# 1.6: A Problem Solving Plan

## Introduction

*The Orangutan Adoption*

Tyler loves to visit the orangutans at the city zoo. The orangutans are one of four living types of great apes. They are reddish-orange in color and swing and climb all around. Tyler thinks that they are very social as the orangutans often come up to the glass to peer at him when he visits. Tyler could stay at the orangutan exhibit for hours.

In his last visit, Tyler saw a sign about orangutan adoption at the zoo. This piqued his interest, so he investigated more about it.

At many zoos, including the city zoo in Tyler’s town, you can adopt a specific animal or species of animal. Any money donated goes directly to the care of this species of animal. You can adopt an animal for any amount from to .

Tyler has decided to use the money from his summer job to adopt an orangutan.

Tyler is working this summer doing yard work for his neighbors. Because of his excellent work ethic, he has many clients. Tyler figures out that he will make $125.00 per week on yard work.

There are different adoption pledge levels:

If Tyler works for eight weeks, how much money will he collect?

How much can he pledge to adopt the orangutan for at the end of eight weeks?

What will Tyler’s pledge level be?

**To help Tyler figure this out, we are going to use a problem solving plan.**

**In this lesson, you will learn all about a four-part problem solving plan that can help you figure out how much money Tyler can use for his orangutan adoption.**

*What You Will Learn*

In this lesson, you will learn to use a four part problem solving plan. Then you will apply the steps that you learn to help Tyler with his orangutan adoption.

- Four Part Problem Solving Plan
- Read and understand a given problem situation.
- Make a plan to solve the problem.
- Solve the problem and check the results
- Compare alternative approaches to solving the problem.

- Solve real-world problems using this plan.

*Teaching Time*

I. **Read and Understand a Given Problem Situation**

To begin this lesson, we are going to apply each step of the four-part problem solving plan to our orangutan adoption problem.

The first step is to read and understand the given problem.

To do this, we are going to go back and re-read the problem.

**We want to figure out two things.**

- What information have we been given?
- What do we need to figure out?

Here is the original problem once again.

Tyler loves to visit the orangutans at the city zoo. The orangutans are one of four living types of great apes. They are reddish-orange in color and swing and climb all around. Tyler thinks that they are very social as the orangutans often come up to the glass to peer at him when he visits. Tyler could stay at the orangutan exhibit for hours.

In his last visit, Tyler saw a sign about orangutan adoption at the zoo. This piqued his interest and so he investigated more about it.

At many zoos, including the city zoo in Tyler’s town, you can adopt a specific animal or species of animal. Any money donated goes directly to the care of this species of animal. You can adopt an animal for any amount from to .

Tyler has decided to use the money from his summer job to adopt an orangutan.

Tyler is working this summer doing yard work for his neighbors. Because of his excellent work ethic, he has many clients. Tyler figures out that he will make per week on yard work.

There are different adoption pledge levels:

If Tyler works for eight weeks, how much money will he collect?

How much can he pledge to adopt the orangutan for at the end of eight weeks?

What will Tyler’s pledge level be?

**There is a lot of information in this problem.**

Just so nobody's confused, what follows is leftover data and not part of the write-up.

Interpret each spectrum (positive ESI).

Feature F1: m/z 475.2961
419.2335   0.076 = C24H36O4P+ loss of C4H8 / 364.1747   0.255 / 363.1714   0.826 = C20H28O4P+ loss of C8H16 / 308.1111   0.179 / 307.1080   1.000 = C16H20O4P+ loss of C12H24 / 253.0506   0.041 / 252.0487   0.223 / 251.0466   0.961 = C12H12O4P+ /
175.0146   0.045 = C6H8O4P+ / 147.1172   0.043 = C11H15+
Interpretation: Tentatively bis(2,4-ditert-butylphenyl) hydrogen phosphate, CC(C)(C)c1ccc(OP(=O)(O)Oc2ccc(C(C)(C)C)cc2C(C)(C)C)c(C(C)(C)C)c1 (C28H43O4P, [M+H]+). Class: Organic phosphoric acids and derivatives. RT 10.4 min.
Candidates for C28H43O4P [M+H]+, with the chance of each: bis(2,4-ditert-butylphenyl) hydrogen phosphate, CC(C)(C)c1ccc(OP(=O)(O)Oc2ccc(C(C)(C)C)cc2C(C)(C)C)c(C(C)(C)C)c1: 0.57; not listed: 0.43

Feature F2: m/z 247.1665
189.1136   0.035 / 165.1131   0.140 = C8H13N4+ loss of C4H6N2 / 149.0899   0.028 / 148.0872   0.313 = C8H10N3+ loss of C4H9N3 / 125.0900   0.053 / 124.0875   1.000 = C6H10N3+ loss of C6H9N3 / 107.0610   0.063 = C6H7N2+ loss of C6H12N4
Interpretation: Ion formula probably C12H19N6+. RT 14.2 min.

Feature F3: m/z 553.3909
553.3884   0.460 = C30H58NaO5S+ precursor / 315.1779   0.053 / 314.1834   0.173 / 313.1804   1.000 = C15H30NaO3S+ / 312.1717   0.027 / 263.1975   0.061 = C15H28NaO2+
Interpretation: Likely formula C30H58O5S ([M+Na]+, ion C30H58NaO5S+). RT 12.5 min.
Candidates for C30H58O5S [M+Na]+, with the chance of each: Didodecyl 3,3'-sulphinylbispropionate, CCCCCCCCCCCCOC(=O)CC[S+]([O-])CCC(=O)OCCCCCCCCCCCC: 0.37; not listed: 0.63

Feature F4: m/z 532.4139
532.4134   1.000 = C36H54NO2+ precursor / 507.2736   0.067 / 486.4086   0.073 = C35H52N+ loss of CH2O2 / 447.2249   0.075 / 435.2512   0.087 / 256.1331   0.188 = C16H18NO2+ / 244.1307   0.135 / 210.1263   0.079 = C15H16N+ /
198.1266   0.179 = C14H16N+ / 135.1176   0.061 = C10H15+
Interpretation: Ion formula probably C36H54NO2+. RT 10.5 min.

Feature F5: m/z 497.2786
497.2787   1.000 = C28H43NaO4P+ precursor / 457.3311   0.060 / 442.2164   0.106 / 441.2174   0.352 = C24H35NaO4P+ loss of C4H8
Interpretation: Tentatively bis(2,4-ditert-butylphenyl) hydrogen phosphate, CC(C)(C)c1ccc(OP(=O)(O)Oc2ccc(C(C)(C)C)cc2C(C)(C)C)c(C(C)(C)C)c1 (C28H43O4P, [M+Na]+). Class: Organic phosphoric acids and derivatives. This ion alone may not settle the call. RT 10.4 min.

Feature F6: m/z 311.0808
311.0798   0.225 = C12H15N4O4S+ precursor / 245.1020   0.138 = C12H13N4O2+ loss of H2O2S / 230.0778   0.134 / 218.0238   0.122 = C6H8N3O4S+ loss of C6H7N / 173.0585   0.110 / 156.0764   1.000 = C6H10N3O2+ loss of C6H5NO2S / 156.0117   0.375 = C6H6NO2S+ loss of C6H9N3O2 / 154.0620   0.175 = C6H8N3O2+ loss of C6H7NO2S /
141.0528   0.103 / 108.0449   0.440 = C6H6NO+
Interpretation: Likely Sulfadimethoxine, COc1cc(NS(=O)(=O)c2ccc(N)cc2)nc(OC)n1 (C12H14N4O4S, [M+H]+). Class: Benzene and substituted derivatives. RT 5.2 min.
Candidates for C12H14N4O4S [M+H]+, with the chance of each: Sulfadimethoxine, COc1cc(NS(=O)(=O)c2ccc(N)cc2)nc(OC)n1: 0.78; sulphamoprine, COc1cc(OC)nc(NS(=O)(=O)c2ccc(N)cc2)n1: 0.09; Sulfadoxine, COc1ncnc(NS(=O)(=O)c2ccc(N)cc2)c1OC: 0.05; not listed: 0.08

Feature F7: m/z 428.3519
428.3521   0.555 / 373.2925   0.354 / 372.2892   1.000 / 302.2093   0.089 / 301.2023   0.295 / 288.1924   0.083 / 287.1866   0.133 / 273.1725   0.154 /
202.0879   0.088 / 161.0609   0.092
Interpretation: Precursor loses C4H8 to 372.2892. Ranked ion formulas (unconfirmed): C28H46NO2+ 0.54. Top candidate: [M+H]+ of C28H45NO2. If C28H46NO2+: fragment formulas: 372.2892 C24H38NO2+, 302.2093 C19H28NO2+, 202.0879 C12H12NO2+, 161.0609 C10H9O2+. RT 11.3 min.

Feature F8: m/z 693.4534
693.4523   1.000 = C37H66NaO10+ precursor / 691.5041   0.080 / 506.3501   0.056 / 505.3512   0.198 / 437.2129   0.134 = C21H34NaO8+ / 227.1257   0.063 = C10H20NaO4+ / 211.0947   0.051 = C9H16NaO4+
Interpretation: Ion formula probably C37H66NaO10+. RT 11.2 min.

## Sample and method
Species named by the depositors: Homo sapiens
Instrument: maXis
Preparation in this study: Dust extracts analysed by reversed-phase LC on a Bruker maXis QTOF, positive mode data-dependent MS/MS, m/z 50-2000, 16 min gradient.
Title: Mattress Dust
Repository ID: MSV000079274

**Some of it we need and some of it we don’t.**

**Let’s underline any information that we think might be necessary in solving the problem.**

**Next, notice that there are three questions at the end of the problem. These questions tell us what we need to solve for this problem.**

- If Tyler works for eight weeks, how much will he collect?
- How much can he pledge to adopt the orangutan?
- What will his pledge level be?

**The first thing that we will need to figure out is how much money Tyler will make in 8 weeks.**

Here is the information that we have been given in the problem.

Tyler makes per week.

Tyler works for 8 weeks.

**Until we know how much he makes in 8 weeks, we can’t move on to answering any other questions.**

**We need a plan to help us.**

II. **Make a Plan to Solve the Problem**

Now that we have read the problem, underlined the given information and figured out what we are looking for, our next step is to make a plan.

The first big thing that we need to figure out is how much money Tyler will make at the end of eight weeks.

Tyler used a calendar to help figure this out.

Each week, Tyler filled in the amount of money he made. He wrote this amount in on Friday.

Tyler made $125.00 per week for 8 weeks.

**Once you have given information, you will need to choose an operation to help you solve the problem.**

**Which operation can help us to figure out Tyler’s total at the end of eight weeks?**

**We could use addition or multiplication.**

**Since multiplication is a short cut, let’s use multiplication.**

**This is our plan for solving the problem.**

**Next, we work on solving the problem.**

III. **Solve the Problem and Check the Results**

To solve the problem and check our results, we are going to first write an equation.

We use multiplication and our given information to write this equation.

$ total amount of money made

the total amount of money made

**Our answer is that Tyler made $1000 in eight weeks.**

**Next, we need to check our results.**

**The best way to check our results is to think about other ways that we could have solved the problem.**

**If we get the same answer using a different strategy, then we can be sure that our work is accurate.**

IV. **Compare Alternative Approaches to Solving the Problem**

We chose to use multiplication to figure out the sum of Tyler’s money.

**Is there another way that we could have solved the problem?**

**We could have used repeated addition to solve the problem.**